• Take Fosamax tablets while sitting or standing. • Do not lie down for at least 30 minutes after taking your Fosamax dose and until you have eaten something.
• Swallow Fosamax tablets whole with a full glass (6 to 8 ounces) of plain water. • Do not chew or suck on Fosamax tablets.

It’s very important that you take Fosamax exactly as your doctor instructs. If you notice symptoms of esophagus problems while taking Fosamax, stop taking the medication and tell your doctor right away.

Your doctor can evaluate your symptoms and determine whether you should continue treatment or stop taking Fosamax.

Allergic reaction

As with most drugs, some people can have an allergic reaction after taking Fosamax. A more severe allergic reaction is rare but possible.

Allergic reactions weren’t reported in clinical studies of Fosamax. However, they have happened since the drug was approved for use.

Possible symptoms of mild and serious allergic reactions are listed in the table below.

Mild allergic reaction symptoms Serious allergic reaction symptoms
• itching trouble breathing
rash • swelling in your throat or mouth
flushing • swelling under your skin, possibly in your hands, feet, lips, or eyelids

If you have an allergic reaction to Fosamax, call your doctor right away. This is important to do because the reaction could become severe.

However, if you’re having a medical emergency or your symptoms feel life threatening, call 911 or a local emergency number.

Fosamax: Precautions

Be sure to talk with your doctor about your health history before you take Fosamax. This drug may not be the right treatment option for you if you have certain medical conditions or other factors that affect your health.

The conditions and factors to consider include those described below.

Fosamax precautions

Precautions to consider before taking Fosamax include:

Digestive problems, including problems swallowing. Be sure to tell your doctor if you have digestive problems before taking Fosamax. This includes problems swallowing and malabsorption syndrome (trouble absorbing minerals). Fosamax can cause digestive side effects such as esophagitis or ulcers in your esophagus. Having existing digestive problems can raise your risk of these side effects, including the risk of severe effects. Your doctor can determine whether Fosamax is safe for you to take.

Low blood calcium level. Hypocalcemia (low blood calcium level) must be treated before you begin treatment with Fosamax. It’s possible for Fosamax to lower your blood calcium. If you have existing low blood calcium, taking Fosamax may make your condition worse. It may even cause you to have severe hypocalcemia, which may cause low blood pressure and other heart problems. Your doctor can discuss treatment options for low blood calcium with you before you start taking Fosamax.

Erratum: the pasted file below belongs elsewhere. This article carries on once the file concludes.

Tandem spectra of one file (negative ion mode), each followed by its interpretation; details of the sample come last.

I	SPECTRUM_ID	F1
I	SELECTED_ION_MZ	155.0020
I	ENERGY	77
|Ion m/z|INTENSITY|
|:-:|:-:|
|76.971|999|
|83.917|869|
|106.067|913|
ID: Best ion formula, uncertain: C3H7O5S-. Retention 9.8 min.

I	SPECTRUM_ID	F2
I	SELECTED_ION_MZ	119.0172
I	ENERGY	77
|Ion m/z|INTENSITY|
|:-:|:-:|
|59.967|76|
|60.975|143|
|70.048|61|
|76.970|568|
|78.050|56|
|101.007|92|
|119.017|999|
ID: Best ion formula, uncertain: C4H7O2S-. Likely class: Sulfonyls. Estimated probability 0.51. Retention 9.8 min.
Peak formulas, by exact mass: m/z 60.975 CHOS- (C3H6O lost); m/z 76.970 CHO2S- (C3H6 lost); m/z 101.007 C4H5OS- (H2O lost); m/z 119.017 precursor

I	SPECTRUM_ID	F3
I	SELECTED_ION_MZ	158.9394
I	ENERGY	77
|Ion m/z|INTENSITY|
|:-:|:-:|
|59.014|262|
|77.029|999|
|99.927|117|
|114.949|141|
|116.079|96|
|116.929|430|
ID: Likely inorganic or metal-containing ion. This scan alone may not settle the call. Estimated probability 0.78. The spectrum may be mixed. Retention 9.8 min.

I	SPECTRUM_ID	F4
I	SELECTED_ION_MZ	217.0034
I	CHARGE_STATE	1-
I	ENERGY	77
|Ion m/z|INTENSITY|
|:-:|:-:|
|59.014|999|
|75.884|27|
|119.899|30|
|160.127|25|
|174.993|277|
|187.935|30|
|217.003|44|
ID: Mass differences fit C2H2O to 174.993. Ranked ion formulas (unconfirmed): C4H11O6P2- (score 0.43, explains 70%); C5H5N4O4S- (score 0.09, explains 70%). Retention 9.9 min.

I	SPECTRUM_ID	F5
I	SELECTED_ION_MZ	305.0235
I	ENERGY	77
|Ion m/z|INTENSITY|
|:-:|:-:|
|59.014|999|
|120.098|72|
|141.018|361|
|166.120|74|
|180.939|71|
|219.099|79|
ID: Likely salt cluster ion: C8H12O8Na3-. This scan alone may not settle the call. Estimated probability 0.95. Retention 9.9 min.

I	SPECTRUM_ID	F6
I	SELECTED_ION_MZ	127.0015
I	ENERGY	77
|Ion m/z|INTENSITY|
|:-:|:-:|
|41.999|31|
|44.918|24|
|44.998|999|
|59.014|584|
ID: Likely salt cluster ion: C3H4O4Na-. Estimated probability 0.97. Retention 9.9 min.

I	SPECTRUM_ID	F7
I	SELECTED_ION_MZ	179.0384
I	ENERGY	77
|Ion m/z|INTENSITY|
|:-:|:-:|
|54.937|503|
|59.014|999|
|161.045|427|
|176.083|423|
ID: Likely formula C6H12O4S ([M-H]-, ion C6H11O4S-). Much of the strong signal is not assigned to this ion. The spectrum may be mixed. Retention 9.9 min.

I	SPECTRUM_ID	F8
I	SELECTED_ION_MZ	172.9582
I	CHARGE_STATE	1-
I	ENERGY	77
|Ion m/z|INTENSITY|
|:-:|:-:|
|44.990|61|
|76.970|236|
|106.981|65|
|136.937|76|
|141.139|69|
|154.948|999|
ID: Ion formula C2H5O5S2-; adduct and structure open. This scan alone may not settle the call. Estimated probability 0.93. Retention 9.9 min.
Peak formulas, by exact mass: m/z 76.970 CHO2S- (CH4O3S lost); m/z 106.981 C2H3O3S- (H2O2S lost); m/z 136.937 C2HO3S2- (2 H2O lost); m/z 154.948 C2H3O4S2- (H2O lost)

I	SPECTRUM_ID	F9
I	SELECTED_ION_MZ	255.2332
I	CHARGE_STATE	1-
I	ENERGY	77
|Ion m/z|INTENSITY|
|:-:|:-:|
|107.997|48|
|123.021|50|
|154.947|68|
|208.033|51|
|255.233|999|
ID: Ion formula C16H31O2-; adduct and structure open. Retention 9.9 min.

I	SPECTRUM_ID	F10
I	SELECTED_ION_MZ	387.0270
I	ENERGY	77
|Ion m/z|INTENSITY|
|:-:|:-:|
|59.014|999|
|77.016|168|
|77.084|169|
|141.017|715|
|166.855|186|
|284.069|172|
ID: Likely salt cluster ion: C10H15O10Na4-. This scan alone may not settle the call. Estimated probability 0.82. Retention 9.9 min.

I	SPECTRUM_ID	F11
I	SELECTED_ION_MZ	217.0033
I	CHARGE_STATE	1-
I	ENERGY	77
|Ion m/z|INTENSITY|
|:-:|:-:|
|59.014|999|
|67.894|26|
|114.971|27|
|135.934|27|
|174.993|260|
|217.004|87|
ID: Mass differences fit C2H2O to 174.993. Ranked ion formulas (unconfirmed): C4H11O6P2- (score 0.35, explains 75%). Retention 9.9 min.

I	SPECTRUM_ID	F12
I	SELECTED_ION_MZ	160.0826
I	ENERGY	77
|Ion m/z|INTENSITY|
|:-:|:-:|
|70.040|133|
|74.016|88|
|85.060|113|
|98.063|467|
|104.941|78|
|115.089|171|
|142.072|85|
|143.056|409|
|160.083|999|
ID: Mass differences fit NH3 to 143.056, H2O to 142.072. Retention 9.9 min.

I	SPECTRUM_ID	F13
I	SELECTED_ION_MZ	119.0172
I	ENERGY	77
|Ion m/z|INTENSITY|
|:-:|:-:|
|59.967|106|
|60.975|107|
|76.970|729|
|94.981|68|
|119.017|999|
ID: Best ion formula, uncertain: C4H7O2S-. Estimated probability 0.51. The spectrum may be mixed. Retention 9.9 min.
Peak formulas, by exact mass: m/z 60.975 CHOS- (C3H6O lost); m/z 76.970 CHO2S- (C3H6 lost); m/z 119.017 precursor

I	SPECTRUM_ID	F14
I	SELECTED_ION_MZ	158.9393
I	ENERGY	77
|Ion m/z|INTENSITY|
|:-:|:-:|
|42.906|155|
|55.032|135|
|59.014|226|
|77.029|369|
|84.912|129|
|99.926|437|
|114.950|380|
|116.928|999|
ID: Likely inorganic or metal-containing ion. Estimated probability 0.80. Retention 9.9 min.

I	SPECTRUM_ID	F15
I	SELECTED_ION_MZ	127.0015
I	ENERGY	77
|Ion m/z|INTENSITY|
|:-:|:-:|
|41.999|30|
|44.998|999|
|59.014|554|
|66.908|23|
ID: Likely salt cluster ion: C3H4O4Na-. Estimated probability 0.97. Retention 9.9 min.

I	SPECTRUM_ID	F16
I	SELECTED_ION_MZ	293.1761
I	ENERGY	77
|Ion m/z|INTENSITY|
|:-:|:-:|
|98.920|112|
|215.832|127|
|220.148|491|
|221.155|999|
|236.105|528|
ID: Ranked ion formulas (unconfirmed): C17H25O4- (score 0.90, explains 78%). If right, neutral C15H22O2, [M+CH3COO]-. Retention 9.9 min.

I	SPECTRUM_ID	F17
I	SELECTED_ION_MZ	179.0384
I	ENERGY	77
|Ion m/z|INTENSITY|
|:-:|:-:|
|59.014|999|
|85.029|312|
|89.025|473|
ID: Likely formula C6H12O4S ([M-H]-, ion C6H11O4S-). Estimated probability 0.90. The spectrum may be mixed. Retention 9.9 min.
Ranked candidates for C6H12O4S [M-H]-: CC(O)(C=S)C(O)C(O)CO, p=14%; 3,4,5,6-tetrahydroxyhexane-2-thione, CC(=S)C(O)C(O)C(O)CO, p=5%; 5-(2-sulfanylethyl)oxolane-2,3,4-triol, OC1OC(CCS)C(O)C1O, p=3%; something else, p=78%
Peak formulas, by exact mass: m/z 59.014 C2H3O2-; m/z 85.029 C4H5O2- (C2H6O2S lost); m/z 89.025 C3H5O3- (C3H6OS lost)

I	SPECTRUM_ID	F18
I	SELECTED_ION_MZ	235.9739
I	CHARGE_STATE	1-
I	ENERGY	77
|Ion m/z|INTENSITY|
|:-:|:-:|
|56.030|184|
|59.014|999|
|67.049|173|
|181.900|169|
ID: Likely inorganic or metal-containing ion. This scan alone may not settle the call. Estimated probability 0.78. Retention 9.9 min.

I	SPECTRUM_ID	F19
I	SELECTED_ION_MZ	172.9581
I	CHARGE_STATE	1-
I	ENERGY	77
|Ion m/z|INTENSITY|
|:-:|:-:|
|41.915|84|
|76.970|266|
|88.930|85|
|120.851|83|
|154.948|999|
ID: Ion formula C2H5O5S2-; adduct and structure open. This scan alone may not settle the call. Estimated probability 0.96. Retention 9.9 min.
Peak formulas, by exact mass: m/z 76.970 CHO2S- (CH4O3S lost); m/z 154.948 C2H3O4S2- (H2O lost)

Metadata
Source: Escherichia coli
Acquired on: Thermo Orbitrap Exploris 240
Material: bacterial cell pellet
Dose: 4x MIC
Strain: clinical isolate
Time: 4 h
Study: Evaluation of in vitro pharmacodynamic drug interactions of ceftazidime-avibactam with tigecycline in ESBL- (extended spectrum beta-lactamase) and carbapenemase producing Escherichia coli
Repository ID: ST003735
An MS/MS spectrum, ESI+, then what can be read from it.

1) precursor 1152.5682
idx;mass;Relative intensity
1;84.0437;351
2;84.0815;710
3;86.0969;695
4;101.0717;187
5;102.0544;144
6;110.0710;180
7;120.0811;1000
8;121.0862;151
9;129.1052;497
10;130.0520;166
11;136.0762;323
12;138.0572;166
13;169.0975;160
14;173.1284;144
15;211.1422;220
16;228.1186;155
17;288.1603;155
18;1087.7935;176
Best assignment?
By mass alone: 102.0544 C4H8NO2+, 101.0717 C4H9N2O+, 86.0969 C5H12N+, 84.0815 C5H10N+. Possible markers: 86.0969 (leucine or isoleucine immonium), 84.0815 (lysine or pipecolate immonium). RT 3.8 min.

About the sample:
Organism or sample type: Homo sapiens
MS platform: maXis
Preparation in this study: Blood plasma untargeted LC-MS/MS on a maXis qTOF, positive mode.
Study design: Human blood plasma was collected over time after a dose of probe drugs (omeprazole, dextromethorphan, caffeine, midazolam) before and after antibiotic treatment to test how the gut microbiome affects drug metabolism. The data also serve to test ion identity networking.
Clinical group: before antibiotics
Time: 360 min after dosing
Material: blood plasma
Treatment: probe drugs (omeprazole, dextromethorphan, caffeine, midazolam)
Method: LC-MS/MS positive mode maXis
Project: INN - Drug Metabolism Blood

Kidney problems. Fosamax is likely safe to take if you have mild or moderate kidney problems. However, taking Fosamax isn’t recommended if you have severe kidney problems such as severe chronic kidney disease. This is because your body relies on your kidneys to get rid of Fosamax after you take a dose. So if your kidneys are not working correctly, this can increase your risk of side effects from Fosamax. Your doctor can determine whether Fosamax is safe to take with your kidney problems.

Allergic reaction. If you’ve had an allergic reaction to Fosamax or any of its ingredients, your doctor will likely not prescribe Fosamax. Ask your doctor what other medications may be better options for you.

Consuming alcohol during Fosamax treatment

There isn’t a known interaction between alcohol and Fosamax.

However, a 2019 study found that consuming alcohol is a risk factor of osteoporosis, which Fosamax is used to prevent and treat.

Consuming alcohol may also raise your risk of certain side effects with Fosamax. Examples include:

If you consume alcohol, talk with your doctor about how much, if any, is safe for you to drink while taking Fosamax.

Pregnancy and breastfeeding during Fosamax treatment

It’s not known whether it’s safe to take Fosamax during pregnancy. The drug’s manufacturer recommends stopping Fosamax if you become pregnant while taking the drug. If you are pregnant or planning a pregnancy, talk with your doctor before you start taking Fosamax.

It also isn’t known if it’s safe to breastfeed while taking Fosamax. It’s not known whether the drug is present in breast milk or whether it could cause side effects in a child who is breastfed. Talk with your doctor about healthy ways to feed your child while taking Fosamax.

Fosamax: What to discuss with your doctor

Talk with your doctor or pharmacist to find out more information about Fosamax. If you have questions about the drug’s side effects, your pharmacist or healthcare professional can help answer them for you.

In addition to discussing Fosamax with your doctor, you may find the following articles helpful in learning more.

  • Overview of Fosamax. To read an overview of Fosamax, see this article.
  • Drug comparison. To learn how Fosamax compares with Prolia, read this information. To learn how Fosamax compares to Boniva, explore this information
  • Details about osteoporosis. To learn more about osteoporosis, which Fosamax is used to treat, see this article.

Disclaimer: Healthgrades has made every effort to make certain that all information is factually correct, comprehensive, and up to date. However, this article should not be used as a substitute for the knowledge and expertise of a licensed healthcare professional. You should always consult your doctor or another healthcare professional before taking any medication. The drug information contained herein is subject to change and is not intended to cover all possible uses, directions, precautions, warnings, drug interactions, allergic reactions, or adverse effects. The absence of warnings or other information for a given drug does not indicate that the drug or drug combination is safe, effective, or appropriate for all patients or all specific uses.

Medical Reviewer: Damilola Omopariola, PharmD, BCACP
Last Review Date: 2022 May 7